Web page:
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Life After Layoff: Matawan Man Uses Time Off To Photograph Historic Moments

"[Photography] has given me a place in the world," he said. "It helped me regain my composure and process everything going on. It gave me an outlet for many different factors." Photo Credit: Patrick O'Brien
Scenes from the Asbury Park rally. Photo Credit: Patrick O'Brien
O'Brien calls this "Blue Warrior." Seeing face masks at the grocery store become common practice was shocking, he said. "I felt I needed to document as much as I could." Photo Credit: Patrick O'Brien
"I started to encourage families to take whatever creative control they want. Needless to say this family did just that! It was raining outside so they posed with rain jackets and umbrellas. The result was beyond amazing one of my favorite photos." Photo Credit: Patrick O'Brien
"At that moment everything felt so real and so scary," O'Brien said. "It was like something out of a movie. I thought, 'How many times will I see this again?'" Photo Credit: Patrick O'Brien
A State Island family and their coronavirus acquisition. The family's matriarch came up with this idea herself. Photo Credit: Patrick O'Brien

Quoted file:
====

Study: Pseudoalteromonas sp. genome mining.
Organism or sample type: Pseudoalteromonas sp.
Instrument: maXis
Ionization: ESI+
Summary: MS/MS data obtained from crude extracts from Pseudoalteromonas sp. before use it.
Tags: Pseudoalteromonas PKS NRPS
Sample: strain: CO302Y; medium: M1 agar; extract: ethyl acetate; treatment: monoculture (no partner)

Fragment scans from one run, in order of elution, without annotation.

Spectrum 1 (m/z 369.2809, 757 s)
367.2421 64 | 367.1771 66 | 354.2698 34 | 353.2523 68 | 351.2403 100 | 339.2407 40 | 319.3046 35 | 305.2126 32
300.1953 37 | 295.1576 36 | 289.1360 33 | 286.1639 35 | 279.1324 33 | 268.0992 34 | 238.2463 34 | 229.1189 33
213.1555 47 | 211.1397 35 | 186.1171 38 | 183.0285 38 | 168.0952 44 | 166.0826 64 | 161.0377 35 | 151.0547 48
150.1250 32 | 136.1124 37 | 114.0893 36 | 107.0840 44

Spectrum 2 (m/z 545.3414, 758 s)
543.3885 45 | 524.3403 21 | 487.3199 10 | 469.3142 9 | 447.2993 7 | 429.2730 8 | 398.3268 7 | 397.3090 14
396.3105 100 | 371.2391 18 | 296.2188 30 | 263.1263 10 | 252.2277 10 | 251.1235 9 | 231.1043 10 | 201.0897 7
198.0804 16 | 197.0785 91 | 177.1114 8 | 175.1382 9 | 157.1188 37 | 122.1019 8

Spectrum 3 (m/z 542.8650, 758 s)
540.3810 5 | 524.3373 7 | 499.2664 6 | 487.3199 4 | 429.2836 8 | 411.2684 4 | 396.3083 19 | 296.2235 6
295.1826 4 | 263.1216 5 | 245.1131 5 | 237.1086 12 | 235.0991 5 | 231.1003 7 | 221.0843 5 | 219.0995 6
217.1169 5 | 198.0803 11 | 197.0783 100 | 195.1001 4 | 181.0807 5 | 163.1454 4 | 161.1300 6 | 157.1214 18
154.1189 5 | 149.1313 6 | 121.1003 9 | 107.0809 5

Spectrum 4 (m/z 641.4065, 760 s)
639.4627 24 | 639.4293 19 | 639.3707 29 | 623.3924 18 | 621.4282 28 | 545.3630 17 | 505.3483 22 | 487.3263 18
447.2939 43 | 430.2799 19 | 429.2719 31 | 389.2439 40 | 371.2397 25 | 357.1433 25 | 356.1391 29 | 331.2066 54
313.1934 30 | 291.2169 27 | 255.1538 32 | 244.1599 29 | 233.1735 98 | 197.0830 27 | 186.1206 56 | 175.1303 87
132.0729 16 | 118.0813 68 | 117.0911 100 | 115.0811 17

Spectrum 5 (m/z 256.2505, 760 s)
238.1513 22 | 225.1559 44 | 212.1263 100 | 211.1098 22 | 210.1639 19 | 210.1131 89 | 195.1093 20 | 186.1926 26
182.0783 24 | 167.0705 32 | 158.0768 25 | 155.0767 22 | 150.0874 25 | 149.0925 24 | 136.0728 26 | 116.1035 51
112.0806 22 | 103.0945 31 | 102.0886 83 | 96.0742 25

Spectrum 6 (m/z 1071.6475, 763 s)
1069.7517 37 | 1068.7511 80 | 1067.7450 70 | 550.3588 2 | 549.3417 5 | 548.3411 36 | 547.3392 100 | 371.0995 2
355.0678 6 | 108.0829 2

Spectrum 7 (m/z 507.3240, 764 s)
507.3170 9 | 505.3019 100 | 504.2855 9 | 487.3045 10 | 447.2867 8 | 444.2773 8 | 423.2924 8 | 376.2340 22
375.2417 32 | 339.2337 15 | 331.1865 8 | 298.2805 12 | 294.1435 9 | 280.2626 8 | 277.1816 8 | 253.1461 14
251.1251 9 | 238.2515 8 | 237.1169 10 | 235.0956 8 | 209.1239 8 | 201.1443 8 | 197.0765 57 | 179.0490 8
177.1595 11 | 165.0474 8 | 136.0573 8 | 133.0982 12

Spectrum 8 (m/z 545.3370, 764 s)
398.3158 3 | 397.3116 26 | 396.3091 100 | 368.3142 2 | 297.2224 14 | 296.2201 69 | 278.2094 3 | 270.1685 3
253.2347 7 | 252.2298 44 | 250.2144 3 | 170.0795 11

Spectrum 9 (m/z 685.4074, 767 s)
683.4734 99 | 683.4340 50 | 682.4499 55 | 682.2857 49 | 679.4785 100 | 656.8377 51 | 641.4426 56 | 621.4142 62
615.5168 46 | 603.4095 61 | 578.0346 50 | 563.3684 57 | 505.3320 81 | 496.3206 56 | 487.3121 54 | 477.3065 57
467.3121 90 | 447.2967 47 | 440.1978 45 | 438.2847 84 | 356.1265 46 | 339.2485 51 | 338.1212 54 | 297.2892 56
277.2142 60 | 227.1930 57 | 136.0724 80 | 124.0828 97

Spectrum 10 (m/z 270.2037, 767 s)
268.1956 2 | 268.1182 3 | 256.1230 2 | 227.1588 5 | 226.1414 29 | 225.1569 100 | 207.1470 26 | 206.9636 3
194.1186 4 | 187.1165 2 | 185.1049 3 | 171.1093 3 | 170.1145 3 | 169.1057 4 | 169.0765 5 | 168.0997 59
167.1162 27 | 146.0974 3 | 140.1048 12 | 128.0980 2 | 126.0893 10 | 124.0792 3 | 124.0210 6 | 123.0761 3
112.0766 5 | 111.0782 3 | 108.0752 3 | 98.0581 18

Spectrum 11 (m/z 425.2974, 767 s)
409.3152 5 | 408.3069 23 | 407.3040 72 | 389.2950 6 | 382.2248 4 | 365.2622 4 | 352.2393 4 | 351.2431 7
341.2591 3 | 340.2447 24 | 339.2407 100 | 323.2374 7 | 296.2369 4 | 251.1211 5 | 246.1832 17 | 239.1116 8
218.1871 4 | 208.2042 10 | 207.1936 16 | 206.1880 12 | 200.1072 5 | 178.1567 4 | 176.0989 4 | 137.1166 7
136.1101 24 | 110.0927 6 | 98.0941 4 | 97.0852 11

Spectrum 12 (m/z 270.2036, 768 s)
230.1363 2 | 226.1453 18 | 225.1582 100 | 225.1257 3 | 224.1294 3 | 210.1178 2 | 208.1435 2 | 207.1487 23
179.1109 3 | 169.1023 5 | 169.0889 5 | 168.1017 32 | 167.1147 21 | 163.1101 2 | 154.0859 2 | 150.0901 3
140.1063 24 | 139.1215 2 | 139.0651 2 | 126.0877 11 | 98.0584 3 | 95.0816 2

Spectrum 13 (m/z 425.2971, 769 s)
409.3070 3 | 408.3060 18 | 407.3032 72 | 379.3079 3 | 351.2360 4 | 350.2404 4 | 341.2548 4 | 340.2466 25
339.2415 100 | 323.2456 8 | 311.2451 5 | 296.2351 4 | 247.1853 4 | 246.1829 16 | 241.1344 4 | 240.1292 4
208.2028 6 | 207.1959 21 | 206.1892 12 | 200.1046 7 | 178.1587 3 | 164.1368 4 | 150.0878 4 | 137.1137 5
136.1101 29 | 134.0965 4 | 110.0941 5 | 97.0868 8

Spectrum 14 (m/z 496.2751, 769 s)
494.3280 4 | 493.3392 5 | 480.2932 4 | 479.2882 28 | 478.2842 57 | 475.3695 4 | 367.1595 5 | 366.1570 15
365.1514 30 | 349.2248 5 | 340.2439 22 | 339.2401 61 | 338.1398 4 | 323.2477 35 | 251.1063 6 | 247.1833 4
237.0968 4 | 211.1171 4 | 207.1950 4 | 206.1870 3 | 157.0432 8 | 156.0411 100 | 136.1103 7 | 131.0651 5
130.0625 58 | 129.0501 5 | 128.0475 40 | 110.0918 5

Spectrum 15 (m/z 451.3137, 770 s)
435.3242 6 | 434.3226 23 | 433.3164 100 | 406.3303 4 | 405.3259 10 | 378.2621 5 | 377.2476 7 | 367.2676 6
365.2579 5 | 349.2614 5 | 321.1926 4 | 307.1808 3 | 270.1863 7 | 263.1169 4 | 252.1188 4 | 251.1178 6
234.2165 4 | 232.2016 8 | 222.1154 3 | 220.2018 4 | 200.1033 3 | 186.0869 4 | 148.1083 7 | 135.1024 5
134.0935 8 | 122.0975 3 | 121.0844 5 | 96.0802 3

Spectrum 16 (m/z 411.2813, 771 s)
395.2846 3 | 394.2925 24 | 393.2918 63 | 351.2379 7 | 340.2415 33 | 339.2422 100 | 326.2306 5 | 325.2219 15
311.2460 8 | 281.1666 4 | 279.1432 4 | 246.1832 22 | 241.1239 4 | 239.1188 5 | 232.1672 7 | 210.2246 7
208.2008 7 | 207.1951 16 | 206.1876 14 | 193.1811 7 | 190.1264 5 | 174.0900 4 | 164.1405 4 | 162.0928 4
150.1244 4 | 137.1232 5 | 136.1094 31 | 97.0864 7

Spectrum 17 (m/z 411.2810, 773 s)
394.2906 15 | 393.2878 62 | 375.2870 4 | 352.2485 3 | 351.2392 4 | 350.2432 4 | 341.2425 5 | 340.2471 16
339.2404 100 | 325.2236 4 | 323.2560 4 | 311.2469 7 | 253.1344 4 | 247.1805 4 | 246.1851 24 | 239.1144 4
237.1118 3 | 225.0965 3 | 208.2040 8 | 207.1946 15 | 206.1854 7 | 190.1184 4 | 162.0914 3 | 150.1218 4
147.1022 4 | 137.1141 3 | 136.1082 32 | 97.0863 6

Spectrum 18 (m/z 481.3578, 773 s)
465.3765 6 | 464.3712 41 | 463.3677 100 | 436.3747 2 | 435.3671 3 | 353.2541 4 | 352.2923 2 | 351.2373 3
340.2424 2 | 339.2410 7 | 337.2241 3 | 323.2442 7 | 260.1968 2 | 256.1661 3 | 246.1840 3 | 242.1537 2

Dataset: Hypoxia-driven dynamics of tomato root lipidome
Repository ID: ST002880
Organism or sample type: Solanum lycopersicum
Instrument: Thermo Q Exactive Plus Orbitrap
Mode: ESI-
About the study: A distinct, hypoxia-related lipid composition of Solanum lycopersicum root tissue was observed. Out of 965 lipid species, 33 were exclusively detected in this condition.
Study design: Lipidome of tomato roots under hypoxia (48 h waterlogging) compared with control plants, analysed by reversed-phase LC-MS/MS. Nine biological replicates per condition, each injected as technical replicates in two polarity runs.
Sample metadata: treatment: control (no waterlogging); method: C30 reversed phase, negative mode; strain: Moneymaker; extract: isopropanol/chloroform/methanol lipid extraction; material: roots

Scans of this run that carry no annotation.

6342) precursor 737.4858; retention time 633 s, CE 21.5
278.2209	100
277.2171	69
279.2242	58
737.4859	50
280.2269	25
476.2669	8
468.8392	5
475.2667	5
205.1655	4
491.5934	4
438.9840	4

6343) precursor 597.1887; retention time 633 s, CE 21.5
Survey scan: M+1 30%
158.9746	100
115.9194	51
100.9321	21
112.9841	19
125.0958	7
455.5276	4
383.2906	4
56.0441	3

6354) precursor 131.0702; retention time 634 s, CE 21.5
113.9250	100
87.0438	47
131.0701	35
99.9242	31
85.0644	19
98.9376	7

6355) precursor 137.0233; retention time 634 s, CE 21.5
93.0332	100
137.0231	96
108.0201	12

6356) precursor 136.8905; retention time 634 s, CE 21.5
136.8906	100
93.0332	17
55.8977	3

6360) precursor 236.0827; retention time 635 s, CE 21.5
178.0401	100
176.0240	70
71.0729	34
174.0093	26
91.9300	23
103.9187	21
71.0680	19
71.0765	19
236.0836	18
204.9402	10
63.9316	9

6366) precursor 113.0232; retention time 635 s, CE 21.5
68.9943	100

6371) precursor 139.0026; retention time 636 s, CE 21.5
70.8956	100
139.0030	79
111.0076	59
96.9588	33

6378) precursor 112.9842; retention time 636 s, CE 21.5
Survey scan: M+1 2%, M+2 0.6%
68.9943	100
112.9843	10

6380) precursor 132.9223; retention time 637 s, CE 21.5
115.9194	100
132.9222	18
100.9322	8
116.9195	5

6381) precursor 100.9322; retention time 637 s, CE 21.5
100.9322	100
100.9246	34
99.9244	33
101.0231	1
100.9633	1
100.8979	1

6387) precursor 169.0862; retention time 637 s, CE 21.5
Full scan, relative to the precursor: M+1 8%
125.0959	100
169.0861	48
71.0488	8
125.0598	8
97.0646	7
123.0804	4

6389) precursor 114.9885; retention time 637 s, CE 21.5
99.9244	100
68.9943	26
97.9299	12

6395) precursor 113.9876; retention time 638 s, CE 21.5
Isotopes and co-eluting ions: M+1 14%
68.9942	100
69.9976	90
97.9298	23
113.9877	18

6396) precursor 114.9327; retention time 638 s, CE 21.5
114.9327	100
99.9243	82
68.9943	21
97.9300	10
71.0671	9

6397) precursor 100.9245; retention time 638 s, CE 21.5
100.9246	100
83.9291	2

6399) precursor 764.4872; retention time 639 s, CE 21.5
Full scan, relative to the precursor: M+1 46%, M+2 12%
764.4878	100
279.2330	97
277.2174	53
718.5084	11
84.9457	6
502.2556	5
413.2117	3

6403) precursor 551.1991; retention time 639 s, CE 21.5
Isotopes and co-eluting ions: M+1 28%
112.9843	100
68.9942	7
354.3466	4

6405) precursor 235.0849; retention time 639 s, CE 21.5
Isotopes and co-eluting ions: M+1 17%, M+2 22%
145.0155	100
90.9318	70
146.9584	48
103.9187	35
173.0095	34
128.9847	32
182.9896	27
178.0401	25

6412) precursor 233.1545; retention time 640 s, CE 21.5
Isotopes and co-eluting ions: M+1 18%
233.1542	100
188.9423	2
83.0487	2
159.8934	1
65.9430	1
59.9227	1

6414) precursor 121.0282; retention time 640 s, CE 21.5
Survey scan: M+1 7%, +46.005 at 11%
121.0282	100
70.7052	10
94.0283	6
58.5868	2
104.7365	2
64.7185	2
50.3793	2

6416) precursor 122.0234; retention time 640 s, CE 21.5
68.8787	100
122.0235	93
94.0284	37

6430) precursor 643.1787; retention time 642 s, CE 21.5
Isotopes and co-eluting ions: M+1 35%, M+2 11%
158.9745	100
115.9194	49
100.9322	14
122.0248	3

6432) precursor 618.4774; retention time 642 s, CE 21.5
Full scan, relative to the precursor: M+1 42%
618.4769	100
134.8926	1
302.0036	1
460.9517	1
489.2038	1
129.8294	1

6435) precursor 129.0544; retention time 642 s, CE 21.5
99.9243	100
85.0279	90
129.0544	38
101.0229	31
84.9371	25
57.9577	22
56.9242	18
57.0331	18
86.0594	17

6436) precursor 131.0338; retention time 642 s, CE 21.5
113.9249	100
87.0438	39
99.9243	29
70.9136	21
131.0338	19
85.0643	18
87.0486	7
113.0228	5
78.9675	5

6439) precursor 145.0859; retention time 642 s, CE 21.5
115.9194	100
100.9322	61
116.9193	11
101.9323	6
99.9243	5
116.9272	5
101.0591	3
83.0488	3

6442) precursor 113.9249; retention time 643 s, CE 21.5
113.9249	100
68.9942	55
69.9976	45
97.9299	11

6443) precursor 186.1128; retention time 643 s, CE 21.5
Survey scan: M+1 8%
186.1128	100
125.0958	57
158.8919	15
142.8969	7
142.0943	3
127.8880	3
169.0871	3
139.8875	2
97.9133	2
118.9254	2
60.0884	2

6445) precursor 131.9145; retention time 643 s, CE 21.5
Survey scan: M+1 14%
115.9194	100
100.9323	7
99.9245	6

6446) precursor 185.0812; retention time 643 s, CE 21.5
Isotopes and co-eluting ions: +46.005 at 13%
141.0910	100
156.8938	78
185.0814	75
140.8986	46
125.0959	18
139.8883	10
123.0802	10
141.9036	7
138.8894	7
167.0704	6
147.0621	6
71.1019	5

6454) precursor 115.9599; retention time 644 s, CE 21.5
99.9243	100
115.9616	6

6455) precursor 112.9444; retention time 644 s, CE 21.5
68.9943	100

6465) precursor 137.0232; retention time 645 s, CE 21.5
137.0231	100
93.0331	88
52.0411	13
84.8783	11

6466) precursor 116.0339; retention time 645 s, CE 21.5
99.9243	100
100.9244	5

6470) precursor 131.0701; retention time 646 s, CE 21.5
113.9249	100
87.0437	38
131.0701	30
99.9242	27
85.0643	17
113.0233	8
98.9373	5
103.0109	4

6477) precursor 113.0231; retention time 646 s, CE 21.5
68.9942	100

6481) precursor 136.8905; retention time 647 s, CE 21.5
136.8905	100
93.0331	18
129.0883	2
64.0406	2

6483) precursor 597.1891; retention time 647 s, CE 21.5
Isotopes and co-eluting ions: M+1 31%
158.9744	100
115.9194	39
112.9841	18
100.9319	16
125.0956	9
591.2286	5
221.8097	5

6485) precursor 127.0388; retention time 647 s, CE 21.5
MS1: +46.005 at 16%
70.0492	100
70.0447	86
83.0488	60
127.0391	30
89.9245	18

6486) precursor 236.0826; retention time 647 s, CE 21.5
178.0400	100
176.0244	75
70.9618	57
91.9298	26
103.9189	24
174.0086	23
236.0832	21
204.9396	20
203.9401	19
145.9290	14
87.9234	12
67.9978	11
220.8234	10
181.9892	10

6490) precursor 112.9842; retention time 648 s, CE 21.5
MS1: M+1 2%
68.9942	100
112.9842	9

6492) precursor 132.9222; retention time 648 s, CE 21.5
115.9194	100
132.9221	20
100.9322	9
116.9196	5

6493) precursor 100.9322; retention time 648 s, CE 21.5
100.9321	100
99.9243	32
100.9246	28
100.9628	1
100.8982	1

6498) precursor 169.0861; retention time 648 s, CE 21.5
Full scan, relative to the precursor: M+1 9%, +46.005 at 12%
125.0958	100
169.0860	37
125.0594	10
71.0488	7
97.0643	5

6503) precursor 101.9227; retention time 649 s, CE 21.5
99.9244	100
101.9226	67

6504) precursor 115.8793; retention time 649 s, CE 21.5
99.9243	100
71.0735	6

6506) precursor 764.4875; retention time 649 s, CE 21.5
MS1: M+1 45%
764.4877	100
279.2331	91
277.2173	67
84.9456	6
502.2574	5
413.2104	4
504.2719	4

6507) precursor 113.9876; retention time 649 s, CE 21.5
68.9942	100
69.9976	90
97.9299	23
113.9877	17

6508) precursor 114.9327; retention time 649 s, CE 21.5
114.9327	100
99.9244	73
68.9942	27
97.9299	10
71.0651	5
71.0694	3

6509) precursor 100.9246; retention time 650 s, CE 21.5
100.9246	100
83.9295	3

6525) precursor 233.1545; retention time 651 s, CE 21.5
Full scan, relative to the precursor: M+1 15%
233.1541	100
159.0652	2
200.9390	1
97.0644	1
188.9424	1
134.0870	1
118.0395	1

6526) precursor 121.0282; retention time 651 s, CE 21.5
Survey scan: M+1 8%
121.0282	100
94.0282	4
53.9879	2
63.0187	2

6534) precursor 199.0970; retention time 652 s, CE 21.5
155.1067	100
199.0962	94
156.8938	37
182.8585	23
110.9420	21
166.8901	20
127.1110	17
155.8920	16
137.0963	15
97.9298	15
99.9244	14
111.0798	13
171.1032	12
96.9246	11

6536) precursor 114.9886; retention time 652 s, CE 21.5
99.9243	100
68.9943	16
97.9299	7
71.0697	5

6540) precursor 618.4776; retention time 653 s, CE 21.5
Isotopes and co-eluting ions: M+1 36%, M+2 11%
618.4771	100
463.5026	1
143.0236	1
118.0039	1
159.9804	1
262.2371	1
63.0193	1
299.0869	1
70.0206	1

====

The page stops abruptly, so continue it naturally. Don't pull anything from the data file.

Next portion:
O'Brien told the family to make funny faces, " and this candid shot just encapsulates how I think we all feel with current situation and quarantine," he said. Photo Credit: Patrick O'Brien
" I truly wanted image to define times so I let them take it with mask on." Photo Credit: Patrick O'Brien
"I took this to document the divide between two sides," O'Brien said. "As neither side looks in agreement of each other." Photo Credit: Patrick O'Brien
Patrick O'Brien interacts with a child at the Asbury Park rally in early June. Photo Credit: Courtesy of Patrick O'Brien

A row of orange barriers was the only thing that separated Patrick O'Brien from a line of police officers at the Asbury Park rally for social injustice and police brutality.

As protestors rallied around him, the moment seemed surreal to O'Brien. Nearly three months prior at the onset of the COVID-19 pandemic, he was laid off from his job. It was a position he'd held for five years. His future seemed uncertain -- everything seemed uncertain.

But there he was -- at the rally. In the front row alongside the protestors. His camera in his hands, watching as a black officer in the line facing him began tearing up.

It was in that moment that it became clear to O'Brien -- 27, of Matawan -- he was exactly where he was supposed to be, he said: Documenting history.

"[Photography] has given me a place in the world," he said. "It helped me regain my composure and process everything going on. It gave me an outlet for many different factors."

O'Brien woke up to an email from the president of the software company he'd been working for last March saying 20 people were going to be let go. He'd soon come to find out he was one of them.

"Initially I was surprised," he said, "because I was with the company for several years. "The people I worked with were like family and there were good times, but I didn't want that to be my end-all be-all."